The full descent took around 25 minutes, gradually cooling as we went. Once in the dry river bed we turned right and headed in the direction of the main canyon and the Verdon River itself. Initially it was little more than a series of water worn boulders choked into the river bed, some basic scrambling skills required, but nothing more. As the canyon walls drew closer together the chokes became grander and pools began to form. We also see our first snakes.
They are small, the thickness of a pencil and about 8 inches long, but black and very aggressive, raising their heads and snapping their teeny mouths at us, presumably in fear. I'm not entirely sure what they are doing down here as presumably the whole river channel is washed through regularly enough when the rains come, but there are enough of them to suggest that they somehow live down here. By the time we reach our first significant stretch of water we've seen nearly a dozen snakes so it's no surprise to see one swimming across the pool. So we're faced with a dilemma - do we head back through snake alley and find our way back up to the car, or do we push on and enter the snake pool and continue the adventure? Obvious really.
Of course, I am the guinea pig and first into the pool. It's deeper than I am tall so I have to swim. Around the corner I can see that there are boulders at the far end to climb out onto, so I coax Bryn into the water, convincing him that even if the snake were to bite him it wouldn't be able to pierce his wetsuit (Soph and I had left ours behind to save weight!). He's a brave lad and follows me in. We both splash and make lots of noise to keep the thing at bay, desperately hoping that its parents are not lurking anywhere nearby, but probably correct in the assumption that the poor thing is absolutely petrified and can't actually escape the water thanks to the sheer sides.
I return for Dylan, this time deciding to rescue the snake with a stick and hopefully make the crossing safer for poor Dyl who is only 6 and definitely not in his comfort zone, and for Soph, who isn't 6, but does have a near-phobia of snakes of all shapes and sizes.
Half a dozen more pools, and a couple more smakes see us 'safely' through the canyon and we join the main flow of the Verdon itself. The river level is controlled by a hydro electric dam further up the valley and we knew that it was due to open its gates the following morning, so wade across some fast flowing water to an idyllic stone beach on the far bank. There's a small cave there and enough bone-dry drift wood to make a lovely fire. Bivvying out on the beach ranks up there with any adventurous camps that I've had the privilege of finding over the years. The boys were very happy indeed.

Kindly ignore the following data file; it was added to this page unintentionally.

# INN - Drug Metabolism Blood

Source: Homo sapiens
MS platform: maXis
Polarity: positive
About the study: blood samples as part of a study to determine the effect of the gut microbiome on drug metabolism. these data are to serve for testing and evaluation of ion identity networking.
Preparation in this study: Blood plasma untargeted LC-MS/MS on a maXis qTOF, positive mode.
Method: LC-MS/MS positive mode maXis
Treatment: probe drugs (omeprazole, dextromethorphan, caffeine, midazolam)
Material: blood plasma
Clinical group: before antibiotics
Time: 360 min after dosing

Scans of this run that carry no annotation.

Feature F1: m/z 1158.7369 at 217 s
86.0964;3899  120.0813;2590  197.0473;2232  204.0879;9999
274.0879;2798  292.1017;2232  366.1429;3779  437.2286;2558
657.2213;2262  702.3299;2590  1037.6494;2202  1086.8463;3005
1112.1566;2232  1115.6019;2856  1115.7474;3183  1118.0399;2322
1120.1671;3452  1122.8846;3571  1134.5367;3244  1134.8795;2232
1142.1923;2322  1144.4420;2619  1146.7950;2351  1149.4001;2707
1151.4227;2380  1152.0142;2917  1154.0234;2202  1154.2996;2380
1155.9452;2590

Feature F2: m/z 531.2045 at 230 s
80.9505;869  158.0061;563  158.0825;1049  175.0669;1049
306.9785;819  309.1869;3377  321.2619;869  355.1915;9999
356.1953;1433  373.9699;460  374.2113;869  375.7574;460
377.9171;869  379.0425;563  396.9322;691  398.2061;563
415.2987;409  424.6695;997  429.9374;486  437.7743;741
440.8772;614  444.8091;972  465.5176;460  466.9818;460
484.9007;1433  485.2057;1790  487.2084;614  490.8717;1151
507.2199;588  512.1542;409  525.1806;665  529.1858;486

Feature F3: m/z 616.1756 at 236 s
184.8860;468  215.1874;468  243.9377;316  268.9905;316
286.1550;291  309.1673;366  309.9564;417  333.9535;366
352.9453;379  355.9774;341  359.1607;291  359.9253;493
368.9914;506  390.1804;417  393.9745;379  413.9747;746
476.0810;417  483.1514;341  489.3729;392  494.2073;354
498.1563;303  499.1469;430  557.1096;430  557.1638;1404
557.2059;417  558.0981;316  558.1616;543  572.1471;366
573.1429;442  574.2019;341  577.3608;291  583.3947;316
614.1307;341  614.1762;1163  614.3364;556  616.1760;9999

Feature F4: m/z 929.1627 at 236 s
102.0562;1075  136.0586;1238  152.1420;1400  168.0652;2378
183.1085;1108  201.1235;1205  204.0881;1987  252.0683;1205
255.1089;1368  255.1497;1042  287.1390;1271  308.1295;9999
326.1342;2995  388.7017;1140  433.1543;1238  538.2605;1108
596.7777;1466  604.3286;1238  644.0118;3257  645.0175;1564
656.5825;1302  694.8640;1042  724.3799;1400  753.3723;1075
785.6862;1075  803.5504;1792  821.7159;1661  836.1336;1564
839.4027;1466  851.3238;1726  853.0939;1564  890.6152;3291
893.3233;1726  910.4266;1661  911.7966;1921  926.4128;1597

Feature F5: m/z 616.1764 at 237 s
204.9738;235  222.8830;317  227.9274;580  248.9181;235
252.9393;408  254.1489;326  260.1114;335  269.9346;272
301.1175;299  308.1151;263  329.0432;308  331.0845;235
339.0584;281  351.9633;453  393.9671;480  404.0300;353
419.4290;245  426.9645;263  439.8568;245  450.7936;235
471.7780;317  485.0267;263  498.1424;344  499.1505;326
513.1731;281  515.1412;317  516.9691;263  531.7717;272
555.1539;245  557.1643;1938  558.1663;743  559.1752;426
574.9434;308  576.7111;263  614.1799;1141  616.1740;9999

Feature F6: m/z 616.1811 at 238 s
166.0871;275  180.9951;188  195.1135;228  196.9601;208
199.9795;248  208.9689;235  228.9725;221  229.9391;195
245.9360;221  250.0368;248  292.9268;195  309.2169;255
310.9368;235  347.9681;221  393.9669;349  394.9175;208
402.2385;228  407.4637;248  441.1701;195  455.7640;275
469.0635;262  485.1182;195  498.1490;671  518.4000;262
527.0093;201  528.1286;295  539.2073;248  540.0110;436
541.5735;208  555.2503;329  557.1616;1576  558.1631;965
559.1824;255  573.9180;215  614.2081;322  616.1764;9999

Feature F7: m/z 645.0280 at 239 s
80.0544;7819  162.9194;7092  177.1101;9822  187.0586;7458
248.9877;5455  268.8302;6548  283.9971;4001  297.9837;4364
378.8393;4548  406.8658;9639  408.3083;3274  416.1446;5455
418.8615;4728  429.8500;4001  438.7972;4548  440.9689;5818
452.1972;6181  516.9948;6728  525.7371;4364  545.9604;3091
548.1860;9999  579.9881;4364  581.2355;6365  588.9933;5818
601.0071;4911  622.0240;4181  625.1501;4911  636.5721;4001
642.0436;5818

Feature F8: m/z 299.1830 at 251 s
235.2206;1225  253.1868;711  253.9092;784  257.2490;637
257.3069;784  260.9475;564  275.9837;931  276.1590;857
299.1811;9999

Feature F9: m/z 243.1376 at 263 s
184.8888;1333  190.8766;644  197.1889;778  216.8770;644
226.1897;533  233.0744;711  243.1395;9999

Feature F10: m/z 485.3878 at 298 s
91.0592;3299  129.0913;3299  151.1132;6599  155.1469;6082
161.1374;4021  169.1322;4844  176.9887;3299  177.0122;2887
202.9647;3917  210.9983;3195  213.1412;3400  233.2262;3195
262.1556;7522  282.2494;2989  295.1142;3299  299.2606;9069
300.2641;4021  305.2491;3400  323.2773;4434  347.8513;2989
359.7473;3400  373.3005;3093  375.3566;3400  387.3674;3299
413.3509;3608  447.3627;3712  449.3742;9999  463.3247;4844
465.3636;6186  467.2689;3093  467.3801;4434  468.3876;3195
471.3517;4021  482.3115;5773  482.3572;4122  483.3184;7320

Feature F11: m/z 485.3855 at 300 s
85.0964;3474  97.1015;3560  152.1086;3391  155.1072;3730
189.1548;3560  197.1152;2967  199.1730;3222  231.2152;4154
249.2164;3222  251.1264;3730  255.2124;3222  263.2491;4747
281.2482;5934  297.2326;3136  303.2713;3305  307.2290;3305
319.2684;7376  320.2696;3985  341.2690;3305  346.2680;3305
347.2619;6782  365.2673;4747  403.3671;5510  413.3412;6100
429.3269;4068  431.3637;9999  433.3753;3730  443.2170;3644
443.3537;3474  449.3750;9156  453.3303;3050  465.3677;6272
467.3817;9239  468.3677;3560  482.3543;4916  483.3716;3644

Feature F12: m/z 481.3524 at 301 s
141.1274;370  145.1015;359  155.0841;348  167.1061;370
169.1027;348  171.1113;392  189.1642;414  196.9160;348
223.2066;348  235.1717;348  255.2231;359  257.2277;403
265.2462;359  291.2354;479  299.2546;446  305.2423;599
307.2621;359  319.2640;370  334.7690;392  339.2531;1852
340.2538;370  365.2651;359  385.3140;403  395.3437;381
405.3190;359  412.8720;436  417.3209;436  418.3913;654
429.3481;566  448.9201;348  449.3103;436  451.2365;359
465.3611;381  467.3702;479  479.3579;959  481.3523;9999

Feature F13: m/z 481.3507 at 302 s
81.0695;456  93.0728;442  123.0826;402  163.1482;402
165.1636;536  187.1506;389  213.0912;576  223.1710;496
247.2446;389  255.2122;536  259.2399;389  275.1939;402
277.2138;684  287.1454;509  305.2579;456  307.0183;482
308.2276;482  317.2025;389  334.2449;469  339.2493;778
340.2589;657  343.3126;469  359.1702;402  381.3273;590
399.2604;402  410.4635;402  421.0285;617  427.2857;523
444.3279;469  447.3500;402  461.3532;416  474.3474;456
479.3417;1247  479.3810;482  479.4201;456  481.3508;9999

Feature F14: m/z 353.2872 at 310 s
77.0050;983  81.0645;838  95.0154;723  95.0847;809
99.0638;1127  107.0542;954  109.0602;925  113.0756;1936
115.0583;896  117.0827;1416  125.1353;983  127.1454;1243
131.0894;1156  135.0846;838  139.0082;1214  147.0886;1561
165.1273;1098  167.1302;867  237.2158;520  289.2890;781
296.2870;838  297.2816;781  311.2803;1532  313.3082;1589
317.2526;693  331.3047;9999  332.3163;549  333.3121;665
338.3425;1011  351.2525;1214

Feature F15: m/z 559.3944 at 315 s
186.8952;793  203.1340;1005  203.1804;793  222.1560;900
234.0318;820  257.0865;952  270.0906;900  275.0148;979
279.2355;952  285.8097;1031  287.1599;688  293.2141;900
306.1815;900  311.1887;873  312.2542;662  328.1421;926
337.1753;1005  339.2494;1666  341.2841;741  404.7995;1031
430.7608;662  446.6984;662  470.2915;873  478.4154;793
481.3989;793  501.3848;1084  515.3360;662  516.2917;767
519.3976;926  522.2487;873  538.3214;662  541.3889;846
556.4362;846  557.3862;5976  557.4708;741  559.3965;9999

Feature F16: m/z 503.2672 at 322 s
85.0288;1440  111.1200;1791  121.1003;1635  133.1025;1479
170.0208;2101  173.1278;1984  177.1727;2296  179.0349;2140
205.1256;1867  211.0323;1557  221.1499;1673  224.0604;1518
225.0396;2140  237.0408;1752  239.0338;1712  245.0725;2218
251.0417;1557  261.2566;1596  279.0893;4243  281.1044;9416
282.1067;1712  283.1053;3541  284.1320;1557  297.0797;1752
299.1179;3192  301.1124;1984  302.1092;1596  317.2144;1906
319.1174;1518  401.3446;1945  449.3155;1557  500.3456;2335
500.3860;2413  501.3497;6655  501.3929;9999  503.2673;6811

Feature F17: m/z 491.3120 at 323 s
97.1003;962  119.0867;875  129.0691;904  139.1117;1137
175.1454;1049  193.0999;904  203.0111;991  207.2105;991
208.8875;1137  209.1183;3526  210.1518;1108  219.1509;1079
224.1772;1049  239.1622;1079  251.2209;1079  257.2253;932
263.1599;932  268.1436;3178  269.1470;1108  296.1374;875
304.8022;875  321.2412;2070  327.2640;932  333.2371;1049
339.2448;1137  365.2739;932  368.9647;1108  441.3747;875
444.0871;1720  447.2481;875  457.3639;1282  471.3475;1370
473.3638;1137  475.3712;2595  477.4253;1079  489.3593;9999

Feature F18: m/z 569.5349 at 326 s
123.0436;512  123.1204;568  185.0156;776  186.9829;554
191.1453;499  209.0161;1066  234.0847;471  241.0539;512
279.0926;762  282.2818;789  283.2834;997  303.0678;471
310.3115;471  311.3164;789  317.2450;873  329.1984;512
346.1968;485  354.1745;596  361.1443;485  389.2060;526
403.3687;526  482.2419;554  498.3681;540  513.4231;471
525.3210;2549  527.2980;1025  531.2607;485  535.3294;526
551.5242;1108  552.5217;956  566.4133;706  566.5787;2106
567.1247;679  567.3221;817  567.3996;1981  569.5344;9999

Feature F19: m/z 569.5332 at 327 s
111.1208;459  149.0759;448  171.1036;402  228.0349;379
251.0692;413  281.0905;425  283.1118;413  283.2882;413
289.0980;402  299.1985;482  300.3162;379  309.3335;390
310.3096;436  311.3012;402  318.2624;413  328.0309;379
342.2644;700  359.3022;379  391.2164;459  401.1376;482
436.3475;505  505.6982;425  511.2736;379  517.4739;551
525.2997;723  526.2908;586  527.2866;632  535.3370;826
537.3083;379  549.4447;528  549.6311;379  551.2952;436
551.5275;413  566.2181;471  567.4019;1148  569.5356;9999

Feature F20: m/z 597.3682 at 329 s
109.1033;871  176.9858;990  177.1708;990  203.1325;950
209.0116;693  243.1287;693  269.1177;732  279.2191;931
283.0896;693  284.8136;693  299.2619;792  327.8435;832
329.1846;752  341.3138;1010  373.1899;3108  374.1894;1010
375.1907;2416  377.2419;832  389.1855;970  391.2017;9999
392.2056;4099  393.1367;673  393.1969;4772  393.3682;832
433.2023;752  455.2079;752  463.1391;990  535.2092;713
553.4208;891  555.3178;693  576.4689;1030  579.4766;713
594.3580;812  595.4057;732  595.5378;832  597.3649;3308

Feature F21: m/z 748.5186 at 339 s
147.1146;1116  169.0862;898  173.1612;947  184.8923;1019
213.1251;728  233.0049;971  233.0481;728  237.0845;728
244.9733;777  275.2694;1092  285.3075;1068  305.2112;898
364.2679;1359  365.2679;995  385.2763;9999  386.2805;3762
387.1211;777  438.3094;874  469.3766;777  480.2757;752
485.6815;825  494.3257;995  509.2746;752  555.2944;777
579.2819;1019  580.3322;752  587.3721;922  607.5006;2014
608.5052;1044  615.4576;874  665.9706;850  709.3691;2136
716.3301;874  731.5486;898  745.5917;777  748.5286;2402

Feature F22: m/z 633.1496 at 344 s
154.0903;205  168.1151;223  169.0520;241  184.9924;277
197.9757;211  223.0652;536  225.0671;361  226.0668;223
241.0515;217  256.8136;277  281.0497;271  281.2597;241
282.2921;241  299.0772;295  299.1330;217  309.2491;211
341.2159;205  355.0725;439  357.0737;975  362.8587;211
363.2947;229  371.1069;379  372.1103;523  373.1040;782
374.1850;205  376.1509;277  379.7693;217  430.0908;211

I set my alarm for 6am, worried that if we woke too late we may be trapped on the wrong side of the river once they released the water from the dam. I took a quick glance at the level and hit snooze for another 15 minutes. Mistake. When they open the flood gates they clearly do it quickly as the level tripled within the space of 10 minutes. We wake the boys and get going quickly. I take one end of our rope, a sturdy bit of drift wood to use as a walking pole, and head out into the river. Last night it was perhaps knee height. This morning it’s up to my waist, and lapping higher. The crossing os probably about 30m, but I can barely communicate with the others as the noise levels have increased dramatically and are amplified by the canyon walls. I drop the two rucksacks that I have carried over, and head back for the boys. It's too high for them so I have to bring them over, one at a time, on my shoulders. It’s nerve wracking, but goes without incident. Had I lost my footing it'd have been a fairly straightforward rescue to simply swim with the current back to the beach downriver of Soph. The boys can both swim, and the water is not glacier cold, but there's definitely a nagging feat that this isn't wholly sensible. With the boys over I go back a third time for Soph, helping to keep her on her feet as the water rises to well above her waist. When we regroup on the correct side of the river for out walk out there's a definite sense that we've just had a good adventure!
The walk out is long, but cool and pretty. About an hour of switch backs up through the heavily wooded, and steep sided canyon wall, a real masterpiece of route finding. We arrive back on the tarmac road to the rather bemused look of a view-point café proprietor who was not expecting to see anybody at 8 in the morning arriving on foot! Whilst we are sitting drinking hot chocolate and eating pastries a ranger comes in. I attempt to ask him about the snakes and he mimes something that looks like "oh yes they are small but poisonous"…
We slept on the beach with the two big trees on. Absolutely idyllic.